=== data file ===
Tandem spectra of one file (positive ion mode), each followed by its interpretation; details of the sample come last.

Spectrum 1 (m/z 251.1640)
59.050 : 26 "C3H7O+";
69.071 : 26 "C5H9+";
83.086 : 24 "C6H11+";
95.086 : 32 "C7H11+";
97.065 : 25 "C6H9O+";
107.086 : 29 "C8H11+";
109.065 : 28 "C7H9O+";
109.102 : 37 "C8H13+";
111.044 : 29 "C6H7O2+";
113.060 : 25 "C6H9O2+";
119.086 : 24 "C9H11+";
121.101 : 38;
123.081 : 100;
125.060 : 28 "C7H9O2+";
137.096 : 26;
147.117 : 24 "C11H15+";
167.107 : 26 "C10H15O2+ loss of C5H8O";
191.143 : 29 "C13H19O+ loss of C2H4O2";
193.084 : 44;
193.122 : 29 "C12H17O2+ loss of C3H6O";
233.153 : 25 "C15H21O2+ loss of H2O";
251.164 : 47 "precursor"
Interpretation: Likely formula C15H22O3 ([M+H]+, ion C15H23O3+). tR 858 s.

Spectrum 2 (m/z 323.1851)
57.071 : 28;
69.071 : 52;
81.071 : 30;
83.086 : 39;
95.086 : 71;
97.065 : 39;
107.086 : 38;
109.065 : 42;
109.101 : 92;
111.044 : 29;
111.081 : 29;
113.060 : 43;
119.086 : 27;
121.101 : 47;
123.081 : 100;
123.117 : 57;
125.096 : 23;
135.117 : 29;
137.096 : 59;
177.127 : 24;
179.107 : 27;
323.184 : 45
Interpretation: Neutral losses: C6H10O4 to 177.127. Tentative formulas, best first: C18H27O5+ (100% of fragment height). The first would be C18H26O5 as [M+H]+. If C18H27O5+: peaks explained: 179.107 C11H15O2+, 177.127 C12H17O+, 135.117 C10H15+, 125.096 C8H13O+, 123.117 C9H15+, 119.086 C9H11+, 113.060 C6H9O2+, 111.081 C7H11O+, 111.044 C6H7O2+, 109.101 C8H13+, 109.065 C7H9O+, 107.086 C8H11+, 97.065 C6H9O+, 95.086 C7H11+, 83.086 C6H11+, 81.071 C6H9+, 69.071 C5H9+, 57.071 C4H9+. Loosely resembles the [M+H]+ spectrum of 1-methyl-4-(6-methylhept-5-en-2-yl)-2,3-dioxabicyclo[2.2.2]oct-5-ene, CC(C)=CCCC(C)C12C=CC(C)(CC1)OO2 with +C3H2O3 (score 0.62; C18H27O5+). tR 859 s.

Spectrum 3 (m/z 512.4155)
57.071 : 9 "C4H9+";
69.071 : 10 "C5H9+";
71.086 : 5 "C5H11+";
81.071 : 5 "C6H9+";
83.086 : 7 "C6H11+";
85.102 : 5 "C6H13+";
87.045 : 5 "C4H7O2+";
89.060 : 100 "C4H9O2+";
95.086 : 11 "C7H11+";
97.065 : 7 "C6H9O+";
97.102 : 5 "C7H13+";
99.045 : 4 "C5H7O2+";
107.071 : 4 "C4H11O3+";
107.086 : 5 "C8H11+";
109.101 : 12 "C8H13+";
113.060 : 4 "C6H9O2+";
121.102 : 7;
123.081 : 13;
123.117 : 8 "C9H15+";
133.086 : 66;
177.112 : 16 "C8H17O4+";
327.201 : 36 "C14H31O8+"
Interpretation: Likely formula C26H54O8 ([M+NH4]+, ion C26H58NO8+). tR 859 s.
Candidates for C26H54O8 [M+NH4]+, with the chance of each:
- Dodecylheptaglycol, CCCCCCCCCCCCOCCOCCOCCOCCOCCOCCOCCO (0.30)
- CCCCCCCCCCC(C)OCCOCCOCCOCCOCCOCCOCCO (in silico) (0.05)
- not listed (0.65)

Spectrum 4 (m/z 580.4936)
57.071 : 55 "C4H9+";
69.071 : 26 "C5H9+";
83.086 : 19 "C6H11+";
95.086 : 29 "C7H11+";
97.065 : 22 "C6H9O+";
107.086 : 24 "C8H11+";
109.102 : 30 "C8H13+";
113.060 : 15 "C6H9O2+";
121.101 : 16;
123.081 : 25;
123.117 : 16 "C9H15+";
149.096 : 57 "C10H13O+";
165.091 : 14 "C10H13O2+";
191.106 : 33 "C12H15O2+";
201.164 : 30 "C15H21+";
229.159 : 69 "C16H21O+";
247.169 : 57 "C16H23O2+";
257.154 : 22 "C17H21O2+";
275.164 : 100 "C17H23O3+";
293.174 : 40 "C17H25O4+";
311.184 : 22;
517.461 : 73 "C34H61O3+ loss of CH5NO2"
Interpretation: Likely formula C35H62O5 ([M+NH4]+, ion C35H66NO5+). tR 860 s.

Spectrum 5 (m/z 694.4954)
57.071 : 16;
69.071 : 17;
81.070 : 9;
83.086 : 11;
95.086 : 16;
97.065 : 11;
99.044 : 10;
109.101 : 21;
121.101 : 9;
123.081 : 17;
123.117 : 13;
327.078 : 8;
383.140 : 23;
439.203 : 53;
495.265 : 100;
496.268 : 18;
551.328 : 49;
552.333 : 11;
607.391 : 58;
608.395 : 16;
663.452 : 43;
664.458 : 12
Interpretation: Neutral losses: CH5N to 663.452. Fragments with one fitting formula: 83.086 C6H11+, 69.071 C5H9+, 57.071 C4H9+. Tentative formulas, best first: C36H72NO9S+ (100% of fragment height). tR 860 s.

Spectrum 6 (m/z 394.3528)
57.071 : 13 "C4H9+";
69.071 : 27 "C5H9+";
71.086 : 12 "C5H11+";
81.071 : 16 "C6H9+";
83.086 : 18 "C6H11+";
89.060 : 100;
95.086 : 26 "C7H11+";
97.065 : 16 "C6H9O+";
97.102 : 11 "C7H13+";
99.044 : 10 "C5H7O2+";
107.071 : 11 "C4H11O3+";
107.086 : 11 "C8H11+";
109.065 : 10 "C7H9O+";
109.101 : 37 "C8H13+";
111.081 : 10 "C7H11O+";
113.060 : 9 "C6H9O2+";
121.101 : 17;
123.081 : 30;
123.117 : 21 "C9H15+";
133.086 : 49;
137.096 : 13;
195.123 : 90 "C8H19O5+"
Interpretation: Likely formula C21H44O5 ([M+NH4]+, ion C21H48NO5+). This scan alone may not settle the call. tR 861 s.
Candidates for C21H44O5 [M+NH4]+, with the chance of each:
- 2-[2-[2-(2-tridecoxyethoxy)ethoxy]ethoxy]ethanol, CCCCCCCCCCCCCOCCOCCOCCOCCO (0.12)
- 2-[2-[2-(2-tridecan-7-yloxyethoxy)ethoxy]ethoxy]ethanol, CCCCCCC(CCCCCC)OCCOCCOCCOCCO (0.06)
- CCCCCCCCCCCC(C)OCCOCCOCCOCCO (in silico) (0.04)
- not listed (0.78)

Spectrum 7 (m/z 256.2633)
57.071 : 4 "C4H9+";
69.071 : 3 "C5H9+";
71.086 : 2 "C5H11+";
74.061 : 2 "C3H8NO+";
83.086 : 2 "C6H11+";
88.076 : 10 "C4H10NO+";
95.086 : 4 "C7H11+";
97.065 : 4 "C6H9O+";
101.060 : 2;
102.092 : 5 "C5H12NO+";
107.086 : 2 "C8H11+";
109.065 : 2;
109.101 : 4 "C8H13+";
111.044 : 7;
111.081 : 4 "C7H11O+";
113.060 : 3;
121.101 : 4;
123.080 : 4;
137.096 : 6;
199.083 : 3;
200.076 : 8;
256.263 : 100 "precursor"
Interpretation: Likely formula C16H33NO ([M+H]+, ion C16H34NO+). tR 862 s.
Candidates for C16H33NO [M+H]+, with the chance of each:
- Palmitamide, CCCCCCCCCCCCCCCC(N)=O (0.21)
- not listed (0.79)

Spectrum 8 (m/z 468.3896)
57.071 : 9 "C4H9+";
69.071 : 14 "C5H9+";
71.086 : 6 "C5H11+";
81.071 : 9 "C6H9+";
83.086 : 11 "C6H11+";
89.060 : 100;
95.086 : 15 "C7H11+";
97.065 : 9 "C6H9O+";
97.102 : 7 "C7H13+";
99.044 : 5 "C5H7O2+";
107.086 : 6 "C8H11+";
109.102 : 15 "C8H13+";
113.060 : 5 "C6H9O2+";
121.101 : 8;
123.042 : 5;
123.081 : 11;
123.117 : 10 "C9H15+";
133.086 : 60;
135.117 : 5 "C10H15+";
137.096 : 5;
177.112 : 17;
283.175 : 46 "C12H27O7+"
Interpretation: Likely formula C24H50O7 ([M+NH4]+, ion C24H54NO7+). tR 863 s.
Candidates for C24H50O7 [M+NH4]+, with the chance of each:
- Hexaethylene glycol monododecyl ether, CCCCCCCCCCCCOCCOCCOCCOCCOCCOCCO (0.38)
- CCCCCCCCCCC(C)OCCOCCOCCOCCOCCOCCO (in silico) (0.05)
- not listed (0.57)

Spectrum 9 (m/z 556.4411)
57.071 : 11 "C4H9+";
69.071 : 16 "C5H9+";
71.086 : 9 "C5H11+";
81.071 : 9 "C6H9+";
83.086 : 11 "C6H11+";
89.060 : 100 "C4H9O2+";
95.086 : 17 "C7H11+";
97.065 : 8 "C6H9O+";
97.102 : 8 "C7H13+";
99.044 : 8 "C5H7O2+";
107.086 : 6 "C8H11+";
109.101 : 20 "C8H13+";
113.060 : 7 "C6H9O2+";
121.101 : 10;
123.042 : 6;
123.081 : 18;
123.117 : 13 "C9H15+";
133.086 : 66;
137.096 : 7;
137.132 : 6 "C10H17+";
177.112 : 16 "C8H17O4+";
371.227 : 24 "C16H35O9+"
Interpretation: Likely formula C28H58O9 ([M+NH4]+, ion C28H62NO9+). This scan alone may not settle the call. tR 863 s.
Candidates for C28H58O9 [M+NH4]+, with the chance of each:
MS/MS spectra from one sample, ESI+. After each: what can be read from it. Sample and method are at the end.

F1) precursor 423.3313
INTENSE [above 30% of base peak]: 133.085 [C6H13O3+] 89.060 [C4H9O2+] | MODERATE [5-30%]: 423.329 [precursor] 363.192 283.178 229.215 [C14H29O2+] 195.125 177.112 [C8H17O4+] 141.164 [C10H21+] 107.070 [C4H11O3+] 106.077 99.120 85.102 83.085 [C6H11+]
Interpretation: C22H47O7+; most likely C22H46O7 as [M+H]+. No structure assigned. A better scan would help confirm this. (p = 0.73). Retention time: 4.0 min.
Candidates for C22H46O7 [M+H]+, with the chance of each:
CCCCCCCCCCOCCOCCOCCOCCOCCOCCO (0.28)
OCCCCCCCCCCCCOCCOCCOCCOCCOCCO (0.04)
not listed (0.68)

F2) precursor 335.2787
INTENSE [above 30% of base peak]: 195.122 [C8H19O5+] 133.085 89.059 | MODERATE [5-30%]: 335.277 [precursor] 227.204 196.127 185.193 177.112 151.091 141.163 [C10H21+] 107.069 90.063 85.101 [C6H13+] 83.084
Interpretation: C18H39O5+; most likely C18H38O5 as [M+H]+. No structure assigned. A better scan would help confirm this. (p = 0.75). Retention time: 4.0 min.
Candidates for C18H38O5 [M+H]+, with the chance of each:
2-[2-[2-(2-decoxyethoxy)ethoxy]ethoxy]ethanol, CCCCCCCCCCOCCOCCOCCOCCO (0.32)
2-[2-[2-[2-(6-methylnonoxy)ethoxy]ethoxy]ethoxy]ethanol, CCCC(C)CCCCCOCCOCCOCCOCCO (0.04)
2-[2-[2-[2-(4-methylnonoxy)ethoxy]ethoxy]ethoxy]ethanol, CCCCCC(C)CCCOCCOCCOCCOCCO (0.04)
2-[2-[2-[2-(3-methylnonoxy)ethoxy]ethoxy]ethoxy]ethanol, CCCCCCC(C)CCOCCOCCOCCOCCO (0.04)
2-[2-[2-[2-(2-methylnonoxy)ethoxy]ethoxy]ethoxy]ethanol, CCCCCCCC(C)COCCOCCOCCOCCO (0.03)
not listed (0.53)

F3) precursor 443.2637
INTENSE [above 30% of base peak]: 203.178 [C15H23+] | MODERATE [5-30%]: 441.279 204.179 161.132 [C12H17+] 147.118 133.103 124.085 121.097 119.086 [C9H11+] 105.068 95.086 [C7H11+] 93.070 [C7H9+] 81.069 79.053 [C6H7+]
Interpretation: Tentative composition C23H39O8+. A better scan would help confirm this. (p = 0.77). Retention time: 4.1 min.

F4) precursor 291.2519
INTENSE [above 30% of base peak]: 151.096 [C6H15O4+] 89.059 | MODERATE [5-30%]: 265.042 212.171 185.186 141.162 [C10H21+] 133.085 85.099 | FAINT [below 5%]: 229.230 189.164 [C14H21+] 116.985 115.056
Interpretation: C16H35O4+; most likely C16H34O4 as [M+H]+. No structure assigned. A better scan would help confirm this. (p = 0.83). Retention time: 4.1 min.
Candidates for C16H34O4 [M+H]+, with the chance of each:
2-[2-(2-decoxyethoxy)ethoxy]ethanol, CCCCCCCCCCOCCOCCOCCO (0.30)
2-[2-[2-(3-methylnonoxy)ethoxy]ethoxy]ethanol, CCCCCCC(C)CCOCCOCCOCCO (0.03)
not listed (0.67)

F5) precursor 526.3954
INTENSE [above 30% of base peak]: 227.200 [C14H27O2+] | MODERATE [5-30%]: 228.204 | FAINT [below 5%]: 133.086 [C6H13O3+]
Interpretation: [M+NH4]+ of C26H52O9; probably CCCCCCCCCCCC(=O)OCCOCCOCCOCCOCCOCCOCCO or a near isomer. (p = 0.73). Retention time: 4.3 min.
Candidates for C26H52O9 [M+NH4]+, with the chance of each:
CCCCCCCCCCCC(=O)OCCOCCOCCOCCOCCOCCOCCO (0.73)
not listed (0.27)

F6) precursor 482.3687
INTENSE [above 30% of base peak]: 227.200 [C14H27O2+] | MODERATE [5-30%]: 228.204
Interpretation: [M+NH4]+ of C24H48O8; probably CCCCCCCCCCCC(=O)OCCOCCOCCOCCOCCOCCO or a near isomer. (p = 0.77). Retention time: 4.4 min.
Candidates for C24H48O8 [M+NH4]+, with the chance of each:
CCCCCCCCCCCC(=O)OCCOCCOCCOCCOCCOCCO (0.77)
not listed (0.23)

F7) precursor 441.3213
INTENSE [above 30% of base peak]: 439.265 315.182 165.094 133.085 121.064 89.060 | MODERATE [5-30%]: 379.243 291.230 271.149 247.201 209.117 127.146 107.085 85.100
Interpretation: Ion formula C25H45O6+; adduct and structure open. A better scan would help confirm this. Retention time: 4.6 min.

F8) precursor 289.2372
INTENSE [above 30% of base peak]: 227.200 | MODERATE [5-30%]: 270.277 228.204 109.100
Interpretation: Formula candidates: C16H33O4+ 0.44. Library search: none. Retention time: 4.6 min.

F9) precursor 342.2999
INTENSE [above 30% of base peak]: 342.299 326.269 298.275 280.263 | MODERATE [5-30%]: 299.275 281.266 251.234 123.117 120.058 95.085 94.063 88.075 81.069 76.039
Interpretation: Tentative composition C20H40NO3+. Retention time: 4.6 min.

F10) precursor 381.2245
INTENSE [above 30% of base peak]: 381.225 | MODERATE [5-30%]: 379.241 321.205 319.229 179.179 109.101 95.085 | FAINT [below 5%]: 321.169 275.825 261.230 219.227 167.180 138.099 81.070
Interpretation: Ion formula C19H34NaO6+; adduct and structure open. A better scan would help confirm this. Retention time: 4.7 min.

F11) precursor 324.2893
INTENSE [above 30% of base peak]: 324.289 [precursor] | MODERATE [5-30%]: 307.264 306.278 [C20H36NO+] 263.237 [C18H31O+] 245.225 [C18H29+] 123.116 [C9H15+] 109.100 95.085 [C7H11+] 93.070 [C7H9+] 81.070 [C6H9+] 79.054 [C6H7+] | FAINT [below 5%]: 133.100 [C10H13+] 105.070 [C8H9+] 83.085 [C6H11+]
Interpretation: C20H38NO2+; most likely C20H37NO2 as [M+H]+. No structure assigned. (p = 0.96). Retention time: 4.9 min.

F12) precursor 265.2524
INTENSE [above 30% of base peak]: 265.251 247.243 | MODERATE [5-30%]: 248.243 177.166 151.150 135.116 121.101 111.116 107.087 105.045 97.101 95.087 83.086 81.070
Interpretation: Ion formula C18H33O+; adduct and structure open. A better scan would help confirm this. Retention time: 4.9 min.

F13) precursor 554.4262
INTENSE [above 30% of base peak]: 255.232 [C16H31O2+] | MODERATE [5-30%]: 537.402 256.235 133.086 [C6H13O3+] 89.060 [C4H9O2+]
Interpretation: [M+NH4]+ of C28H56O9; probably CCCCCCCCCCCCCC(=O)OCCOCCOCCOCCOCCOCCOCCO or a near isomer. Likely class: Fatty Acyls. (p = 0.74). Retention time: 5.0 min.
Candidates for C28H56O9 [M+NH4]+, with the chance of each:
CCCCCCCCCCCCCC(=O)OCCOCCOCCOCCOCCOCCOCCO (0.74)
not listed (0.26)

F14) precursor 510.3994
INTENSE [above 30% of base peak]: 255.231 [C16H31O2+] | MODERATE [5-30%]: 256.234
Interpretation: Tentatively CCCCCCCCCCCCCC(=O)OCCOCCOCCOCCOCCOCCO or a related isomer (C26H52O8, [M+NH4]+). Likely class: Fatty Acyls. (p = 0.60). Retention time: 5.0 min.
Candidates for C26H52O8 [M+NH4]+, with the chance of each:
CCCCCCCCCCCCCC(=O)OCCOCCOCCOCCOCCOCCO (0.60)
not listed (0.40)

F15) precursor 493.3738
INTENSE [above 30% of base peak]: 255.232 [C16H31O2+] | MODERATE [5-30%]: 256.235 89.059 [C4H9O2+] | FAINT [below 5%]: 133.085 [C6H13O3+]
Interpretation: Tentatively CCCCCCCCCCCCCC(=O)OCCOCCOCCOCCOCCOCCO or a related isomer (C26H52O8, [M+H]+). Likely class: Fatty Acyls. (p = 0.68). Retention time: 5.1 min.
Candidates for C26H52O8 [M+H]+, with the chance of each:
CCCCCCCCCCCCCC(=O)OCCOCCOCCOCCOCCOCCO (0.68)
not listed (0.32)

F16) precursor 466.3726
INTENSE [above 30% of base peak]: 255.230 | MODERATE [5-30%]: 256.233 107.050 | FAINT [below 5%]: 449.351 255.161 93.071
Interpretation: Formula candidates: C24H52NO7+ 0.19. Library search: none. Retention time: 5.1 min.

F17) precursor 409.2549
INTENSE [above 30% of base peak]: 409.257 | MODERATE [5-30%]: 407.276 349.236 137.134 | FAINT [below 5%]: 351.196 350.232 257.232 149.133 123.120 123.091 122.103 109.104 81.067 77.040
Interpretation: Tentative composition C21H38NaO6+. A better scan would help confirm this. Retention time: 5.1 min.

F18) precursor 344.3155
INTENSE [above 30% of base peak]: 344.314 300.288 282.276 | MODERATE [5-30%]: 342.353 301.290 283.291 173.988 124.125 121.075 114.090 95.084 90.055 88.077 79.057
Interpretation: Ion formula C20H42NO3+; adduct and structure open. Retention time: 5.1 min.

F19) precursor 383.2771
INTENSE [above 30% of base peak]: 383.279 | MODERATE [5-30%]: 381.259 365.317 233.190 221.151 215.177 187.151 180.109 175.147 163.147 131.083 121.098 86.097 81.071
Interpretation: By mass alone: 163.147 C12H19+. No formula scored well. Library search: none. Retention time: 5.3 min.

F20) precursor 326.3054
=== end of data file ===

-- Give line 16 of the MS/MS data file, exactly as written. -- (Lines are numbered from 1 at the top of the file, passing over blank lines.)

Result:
125.060 : 28 "C7H9O2+";